Officials at Yosemite National Park announced Tuesday that part of the park will be closed later this week amid flooding that is forecast in the area as a heat wave in the West causes snow to rapidly melt.
According to officials, most of Yosemite Valley will close at 10 p.m. PDT Friday and will not reopen until at least May 3.
They noted that the closure could last longer, depending on conditions.
“Reservations for lodging and campgrounds in eastern Yosemite Valley will automatically be canceled and refunded,” a post on the park’s Twitter account read.
“Wilderness permits can be rescheduled to alternate trailheads as space allows.”
More information about the closure, including a map of the area, is available on the park’s website at nps.gov/yose.
Flood alerts issued for Yosemite
Just two months ago, Yosemite National Park was buried under 15 feet of snow, homes in Mammoth Lakes had snow depths higher than their roofs, and some ski resorts received so much snow that you could barely see the tops of 35-foot-tall ski lifts.
Now those regions are about to deal with the opposite issue: Too much sunshine and warmth, which is adding an unwelcome boost to the springtime snowmelt process and threatening to overwhelm the region’s rivers and streams.
“We have built up an epic snowpack, (and) temperatures are starting to rise,” FOX Weather meteorologist Britta Merwin said.
“And we have a Flood Watch for the Sierra Nevada and moving into the foothills, and we’re already starting to eat away at that snowpack as we speak.”
Those Flood Watches are now in effect and lasting into at least the start of May for much of the Sierra Nevada as temperatures zoom about 10 to 20 degrees above average.
The areas of Reno, Tahoe, Yosemite Valley, Yosemite National Park outside the valley and Mammoth Lakes — all areas with plenty of winter snowfall — are included in the watch.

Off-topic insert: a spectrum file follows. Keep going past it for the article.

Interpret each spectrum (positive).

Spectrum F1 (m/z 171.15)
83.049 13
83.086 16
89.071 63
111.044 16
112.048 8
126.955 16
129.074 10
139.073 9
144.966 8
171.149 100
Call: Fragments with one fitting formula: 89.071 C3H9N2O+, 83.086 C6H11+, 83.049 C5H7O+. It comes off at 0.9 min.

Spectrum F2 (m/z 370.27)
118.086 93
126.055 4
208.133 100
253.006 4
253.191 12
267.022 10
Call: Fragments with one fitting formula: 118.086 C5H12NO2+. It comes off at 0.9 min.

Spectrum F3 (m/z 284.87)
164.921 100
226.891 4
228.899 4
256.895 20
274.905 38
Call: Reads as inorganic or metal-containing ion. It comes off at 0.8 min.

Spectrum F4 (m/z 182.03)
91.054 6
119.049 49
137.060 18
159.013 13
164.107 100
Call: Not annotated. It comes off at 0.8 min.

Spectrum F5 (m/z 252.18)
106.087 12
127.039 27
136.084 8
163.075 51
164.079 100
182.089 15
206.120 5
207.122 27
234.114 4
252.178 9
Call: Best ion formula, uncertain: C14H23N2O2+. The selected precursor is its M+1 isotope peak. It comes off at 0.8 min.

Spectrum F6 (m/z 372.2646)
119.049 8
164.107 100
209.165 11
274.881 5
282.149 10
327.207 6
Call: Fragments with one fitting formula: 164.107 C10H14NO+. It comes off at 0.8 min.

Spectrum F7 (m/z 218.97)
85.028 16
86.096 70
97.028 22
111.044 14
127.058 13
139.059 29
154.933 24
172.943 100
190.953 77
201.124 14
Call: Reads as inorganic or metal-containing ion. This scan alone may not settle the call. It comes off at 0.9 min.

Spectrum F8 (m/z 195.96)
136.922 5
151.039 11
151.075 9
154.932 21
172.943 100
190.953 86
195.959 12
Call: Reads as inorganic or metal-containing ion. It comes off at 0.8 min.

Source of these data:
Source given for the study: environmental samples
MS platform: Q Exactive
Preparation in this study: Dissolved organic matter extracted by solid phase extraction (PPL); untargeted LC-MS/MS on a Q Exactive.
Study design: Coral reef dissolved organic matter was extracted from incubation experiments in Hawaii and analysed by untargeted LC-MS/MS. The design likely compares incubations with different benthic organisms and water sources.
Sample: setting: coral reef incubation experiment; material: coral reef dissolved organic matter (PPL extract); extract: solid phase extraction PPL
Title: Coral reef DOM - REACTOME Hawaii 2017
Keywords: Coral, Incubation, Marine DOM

How hot will it get in the West?
Temperatures will likely reach their highest levels of the season later in the week as a ridge of high pressure strengthens along the West Coast.
In California’s San Francisco Bay Area, temperatures in the city could reach the upper 70s, while upper 80s to near 90 degrees is likely in the warmer East Bay areas.
The warmth spreads into the Sacramento and San Joaquin valleys, with highs in Sacramento and Hanford expected in the lower to mid-90s from Thursday through Saturday.
“By Friday, we have 82 degrees in Susanville (California) — that’s well above 6,000 feet,” Merwin said.
“So this is going to zap our snowpack.”
Even the Pacific Northwest gets in on the heat, with highs reaching the mid-to-upper 70s around Seattle and mid-80s around Portland — both far and away their warmest temperatures of the year so far.
239 billion gallons of snowmelt in Yosemite
Up in the Sierra, temperatures will reach into the 50s through the 70s, depending on elevation.
The FOX Forecast Center predicts highs in the mid-70s for Yosemite Falls this week, just two months after parts of Yosemite National Park were buried in 15 feet of snow and were forced to close for over three weeks.
Some areas around Yosemite National Park saw around 240% of the snow they would normally receive in a winter.